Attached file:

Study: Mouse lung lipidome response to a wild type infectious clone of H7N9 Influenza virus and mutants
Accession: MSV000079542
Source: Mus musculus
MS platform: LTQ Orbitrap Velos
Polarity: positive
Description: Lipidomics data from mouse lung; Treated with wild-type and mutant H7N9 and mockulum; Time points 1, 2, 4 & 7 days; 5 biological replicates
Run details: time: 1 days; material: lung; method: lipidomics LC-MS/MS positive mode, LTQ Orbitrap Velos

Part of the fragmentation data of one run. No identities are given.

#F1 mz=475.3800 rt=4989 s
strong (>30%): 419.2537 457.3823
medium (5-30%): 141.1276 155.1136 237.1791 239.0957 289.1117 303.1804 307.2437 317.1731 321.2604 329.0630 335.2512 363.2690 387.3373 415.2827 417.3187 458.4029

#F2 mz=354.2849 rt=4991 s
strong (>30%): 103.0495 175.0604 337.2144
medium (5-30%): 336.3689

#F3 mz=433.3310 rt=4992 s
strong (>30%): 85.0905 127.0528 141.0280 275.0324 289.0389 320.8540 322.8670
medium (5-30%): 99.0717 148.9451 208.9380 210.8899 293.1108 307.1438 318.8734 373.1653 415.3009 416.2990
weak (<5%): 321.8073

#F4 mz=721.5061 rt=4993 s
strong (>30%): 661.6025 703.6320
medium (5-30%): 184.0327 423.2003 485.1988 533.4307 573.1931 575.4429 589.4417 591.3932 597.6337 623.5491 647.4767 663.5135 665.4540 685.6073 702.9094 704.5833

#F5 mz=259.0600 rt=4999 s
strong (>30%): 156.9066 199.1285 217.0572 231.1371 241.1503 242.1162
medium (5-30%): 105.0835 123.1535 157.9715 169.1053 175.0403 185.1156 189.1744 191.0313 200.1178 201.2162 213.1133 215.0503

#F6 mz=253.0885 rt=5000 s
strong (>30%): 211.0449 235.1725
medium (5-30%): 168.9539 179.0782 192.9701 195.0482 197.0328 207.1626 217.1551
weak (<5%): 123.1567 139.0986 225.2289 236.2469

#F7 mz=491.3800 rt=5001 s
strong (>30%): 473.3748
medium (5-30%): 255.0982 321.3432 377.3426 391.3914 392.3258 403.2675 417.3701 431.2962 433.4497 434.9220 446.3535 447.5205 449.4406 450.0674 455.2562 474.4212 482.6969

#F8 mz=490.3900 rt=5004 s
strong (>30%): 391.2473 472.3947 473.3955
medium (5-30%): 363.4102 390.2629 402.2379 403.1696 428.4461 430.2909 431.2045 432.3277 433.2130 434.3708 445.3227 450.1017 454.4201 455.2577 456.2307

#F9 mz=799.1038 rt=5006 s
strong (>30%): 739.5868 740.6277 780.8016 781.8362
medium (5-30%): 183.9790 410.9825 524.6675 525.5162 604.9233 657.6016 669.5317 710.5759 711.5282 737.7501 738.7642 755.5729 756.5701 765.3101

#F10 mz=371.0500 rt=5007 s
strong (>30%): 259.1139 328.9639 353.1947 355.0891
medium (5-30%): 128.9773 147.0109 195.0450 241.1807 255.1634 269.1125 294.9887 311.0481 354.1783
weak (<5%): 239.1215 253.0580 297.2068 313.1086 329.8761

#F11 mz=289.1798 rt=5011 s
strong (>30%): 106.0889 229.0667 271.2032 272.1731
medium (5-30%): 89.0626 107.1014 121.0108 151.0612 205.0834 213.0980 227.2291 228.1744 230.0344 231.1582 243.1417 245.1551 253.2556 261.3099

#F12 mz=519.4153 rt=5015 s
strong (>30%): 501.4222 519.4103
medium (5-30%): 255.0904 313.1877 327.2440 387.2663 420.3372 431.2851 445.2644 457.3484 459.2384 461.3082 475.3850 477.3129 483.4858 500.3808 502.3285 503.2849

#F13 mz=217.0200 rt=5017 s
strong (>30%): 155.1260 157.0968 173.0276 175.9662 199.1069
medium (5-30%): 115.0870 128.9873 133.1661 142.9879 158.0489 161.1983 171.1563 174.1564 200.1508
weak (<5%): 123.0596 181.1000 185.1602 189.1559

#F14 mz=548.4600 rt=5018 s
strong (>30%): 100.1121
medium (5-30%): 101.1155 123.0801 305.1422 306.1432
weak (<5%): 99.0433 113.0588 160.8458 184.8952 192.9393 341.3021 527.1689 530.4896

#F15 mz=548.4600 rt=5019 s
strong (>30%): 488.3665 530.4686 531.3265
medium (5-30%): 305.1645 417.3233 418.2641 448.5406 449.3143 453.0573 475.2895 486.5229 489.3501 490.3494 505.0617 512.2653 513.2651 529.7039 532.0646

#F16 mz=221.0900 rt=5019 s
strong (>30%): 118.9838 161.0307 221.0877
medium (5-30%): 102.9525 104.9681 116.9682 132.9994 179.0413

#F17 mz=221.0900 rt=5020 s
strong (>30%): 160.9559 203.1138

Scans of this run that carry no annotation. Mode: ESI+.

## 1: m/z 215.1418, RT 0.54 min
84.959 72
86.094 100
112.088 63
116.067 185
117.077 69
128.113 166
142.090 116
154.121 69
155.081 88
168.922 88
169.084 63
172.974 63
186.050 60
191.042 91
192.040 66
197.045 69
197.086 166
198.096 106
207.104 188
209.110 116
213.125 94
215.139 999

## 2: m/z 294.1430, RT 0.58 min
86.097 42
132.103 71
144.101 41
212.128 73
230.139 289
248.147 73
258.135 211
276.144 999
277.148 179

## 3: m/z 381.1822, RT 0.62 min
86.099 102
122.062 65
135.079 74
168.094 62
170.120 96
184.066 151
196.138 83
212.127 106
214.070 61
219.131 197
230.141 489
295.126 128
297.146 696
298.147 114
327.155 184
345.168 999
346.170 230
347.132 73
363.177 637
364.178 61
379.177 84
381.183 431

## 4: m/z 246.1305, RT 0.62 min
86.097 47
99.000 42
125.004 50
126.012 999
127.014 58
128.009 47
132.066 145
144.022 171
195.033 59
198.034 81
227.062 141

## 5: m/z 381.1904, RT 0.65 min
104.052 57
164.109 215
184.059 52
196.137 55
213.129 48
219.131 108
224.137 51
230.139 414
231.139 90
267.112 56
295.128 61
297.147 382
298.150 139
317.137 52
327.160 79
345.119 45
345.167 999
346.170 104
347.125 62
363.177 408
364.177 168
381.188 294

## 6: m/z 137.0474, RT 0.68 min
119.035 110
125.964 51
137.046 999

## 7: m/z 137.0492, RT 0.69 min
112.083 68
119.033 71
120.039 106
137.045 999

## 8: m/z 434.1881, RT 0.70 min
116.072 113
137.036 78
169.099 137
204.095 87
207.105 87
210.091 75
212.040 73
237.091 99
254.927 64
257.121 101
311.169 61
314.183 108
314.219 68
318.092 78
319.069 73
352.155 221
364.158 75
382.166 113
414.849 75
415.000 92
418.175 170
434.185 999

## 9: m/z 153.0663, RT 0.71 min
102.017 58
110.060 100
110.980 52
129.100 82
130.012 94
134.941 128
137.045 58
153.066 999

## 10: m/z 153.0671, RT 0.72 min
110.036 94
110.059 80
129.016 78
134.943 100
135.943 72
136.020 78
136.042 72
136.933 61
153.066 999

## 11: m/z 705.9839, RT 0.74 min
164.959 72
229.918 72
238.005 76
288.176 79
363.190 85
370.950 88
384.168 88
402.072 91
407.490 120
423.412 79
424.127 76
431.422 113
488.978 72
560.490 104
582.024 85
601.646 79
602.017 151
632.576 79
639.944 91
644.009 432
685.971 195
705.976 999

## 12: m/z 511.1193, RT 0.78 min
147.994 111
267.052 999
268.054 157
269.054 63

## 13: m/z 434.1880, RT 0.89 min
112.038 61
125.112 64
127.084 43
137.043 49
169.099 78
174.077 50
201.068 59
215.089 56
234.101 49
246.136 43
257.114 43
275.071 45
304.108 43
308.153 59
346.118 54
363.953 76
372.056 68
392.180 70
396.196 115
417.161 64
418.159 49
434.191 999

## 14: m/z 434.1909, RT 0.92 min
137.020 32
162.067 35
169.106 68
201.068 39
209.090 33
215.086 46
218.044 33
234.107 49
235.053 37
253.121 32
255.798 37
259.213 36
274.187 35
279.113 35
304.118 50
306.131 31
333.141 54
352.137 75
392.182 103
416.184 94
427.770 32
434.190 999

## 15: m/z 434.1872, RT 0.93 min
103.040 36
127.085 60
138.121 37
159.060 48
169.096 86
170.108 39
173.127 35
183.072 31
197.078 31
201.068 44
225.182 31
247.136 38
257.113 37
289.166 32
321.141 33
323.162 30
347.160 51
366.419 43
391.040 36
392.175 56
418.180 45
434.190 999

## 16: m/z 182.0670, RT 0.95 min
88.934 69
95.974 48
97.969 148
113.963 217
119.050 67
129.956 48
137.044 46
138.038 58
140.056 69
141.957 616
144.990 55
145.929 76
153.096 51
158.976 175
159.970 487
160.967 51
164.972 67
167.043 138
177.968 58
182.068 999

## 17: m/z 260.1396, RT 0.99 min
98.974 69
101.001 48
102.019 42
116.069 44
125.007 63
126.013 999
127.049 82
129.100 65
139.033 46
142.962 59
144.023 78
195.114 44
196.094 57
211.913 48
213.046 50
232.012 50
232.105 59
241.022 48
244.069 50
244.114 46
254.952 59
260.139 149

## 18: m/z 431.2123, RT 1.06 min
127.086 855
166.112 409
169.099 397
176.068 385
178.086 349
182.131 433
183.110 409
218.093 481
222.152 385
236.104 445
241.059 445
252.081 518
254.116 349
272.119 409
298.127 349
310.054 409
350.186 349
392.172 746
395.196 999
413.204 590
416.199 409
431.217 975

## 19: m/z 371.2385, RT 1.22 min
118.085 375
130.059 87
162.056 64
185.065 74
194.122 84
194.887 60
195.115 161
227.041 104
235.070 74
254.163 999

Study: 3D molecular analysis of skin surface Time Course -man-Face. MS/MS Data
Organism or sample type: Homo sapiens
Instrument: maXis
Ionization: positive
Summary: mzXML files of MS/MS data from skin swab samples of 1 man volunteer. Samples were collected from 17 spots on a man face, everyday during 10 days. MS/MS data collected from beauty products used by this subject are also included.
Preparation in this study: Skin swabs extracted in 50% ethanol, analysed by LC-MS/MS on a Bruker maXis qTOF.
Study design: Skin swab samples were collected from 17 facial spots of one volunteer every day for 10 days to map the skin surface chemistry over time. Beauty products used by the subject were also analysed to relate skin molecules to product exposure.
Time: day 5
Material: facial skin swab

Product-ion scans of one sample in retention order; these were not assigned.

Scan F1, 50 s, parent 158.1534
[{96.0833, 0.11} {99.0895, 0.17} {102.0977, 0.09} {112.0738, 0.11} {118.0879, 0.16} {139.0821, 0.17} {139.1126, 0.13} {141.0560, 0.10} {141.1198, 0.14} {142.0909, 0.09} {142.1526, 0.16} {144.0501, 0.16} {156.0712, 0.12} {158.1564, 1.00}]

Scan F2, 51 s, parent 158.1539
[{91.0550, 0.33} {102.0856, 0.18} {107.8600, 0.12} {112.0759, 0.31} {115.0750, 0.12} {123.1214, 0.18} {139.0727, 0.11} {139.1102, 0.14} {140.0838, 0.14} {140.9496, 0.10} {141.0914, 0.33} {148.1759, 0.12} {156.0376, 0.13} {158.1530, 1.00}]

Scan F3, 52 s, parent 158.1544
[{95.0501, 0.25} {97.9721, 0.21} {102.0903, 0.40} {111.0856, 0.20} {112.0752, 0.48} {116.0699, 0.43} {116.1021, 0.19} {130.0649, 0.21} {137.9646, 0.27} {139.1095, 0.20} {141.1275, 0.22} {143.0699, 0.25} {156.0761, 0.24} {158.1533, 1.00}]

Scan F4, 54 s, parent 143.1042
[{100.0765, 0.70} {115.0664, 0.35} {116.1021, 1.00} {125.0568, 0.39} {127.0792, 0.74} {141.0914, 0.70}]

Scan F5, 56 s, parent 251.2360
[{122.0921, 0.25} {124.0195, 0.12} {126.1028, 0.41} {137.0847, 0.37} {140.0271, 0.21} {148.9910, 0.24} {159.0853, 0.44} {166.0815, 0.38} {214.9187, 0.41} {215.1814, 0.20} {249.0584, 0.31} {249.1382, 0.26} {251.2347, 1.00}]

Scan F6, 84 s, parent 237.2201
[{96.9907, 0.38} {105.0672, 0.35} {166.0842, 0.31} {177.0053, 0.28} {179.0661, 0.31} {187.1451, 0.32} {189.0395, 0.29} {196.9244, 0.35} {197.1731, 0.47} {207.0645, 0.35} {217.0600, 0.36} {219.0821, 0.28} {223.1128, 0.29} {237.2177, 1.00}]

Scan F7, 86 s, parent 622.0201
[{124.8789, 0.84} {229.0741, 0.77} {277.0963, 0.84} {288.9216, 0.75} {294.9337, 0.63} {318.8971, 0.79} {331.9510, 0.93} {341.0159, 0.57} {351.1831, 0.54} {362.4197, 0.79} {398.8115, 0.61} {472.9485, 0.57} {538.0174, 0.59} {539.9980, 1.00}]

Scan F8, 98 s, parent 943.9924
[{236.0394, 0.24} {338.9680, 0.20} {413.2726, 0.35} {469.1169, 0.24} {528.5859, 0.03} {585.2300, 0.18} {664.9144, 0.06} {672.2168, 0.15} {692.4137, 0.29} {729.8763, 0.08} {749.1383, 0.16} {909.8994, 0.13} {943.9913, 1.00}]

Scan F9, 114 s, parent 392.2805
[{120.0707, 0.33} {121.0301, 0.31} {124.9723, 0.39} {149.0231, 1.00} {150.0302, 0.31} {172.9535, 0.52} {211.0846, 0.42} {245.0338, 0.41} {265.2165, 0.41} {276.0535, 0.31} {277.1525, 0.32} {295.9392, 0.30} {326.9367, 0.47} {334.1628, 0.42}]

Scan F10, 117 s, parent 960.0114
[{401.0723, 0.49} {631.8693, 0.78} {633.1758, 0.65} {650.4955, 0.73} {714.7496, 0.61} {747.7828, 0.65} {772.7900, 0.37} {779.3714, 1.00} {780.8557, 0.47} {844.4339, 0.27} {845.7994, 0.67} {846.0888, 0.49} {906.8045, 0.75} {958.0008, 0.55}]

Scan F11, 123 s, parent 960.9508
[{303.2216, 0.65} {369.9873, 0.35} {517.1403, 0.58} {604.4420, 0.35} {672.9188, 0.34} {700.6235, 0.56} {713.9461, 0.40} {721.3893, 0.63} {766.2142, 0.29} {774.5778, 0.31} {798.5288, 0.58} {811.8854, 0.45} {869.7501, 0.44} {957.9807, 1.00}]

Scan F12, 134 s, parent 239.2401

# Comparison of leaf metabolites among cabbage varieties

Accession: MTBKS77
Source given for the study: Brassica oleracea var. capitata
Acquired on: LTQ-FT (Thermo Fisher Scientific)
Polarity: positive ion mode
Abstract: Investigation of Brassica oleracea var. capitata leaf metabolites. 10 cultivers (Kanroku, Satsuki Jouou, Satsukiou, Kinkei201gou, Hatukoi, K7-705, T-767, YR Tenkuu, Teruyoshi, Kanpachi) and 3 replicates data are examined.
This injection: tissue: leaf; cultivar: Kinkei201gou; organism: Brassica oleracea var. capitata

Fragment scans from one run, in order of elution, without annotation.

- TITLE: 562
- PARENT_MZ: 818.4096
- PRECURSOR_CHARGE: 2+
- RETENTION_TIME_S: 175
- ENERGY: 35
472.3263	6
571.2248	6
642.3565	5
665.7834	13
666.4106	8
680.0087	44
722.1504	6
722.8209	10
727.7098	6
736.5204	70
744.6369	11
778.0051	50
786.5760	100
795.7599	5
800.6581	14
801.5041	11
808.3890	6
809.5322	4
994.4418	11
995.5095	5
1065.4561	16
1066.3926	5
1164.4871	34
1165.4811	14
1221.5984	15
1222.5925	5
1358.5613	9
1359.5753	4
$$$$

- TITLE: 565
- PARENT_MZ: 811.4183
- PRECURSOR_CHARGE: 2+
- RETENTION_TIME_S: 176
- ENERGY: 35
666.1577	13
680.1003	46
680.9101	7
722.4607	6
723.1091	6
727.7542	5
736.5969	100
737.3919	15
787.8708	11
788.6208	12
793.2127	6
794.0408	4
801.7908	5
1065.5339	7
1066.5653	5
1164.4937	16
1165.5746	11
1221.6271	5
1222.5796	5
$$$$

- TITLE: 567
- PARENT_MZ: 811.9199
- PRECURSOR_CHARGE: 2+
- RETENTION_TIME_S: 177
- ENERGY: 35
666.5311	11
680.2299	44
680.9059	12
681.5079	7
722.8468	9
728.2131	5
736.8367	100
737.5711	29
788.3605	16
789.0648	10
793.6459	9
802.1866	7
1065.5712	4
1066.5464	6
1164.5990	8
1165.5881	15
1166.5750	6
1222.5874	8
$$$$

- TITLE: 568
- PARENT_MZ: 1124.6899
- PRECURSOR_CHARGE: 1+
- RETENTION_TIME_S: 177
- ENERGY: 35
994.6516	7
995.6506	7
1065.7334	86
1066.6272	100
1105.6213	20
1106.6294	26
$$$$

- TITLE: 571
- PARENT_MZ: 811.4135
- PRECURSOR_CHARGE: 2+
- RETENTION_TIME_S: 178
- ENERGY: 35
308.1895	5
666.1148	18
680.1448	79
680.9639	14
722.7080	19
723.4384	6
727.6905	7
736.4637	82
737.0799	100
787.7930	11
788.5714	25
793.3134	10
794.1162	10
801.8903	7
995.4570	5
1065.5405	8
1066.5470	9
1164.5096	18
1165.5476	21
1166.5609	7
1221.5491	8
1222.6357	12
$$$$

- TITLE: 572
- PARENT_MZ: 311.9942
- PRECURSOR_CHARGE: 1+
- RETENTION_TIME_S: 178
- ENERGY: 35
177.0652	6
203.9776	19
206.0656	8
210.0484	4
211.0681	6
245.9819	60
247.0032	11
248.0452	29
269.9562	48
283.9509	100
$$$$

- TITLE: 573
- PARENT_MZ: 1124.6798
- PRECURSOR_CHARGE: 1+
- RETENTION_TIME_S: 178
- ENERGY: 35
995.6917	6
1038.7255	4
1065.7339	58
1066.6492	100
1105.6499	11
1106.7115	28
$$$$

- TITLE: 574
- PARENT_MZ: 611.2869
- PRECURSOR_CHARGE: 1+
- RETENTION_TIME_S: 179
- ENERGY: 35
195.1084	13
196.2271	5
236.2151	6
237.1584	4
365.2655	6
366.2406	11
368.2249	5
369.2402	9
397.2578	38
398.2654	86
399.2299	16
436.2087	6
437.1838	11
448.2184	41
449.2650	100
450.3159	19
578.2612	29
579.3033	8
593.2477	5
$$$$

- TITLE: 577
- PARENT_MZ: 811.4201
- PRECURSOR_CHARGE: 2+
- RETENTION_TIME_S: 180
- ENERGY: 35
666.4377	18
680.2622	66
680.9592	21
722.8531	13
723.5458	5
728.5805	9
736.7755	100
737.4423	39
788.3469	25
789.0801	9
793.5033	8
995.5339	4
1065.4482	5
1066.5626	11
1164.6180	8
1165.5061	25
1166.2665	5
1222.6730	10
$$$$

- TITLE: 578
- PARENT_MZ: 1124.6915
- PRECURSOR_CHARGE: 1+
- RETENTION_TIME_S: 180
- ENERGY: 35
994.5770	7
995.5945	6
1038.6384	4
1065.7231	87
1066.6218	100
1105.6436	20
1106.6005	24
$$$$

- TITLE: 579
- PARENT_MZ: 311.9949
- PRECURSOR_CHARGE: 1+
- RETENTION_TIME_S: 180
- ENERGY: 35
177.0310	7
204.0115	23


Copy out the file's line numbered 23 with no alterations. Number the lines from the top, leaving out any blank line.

strong (>30%): 156.9066 199.1285 217.0572 231.1371 241.1503 242.1162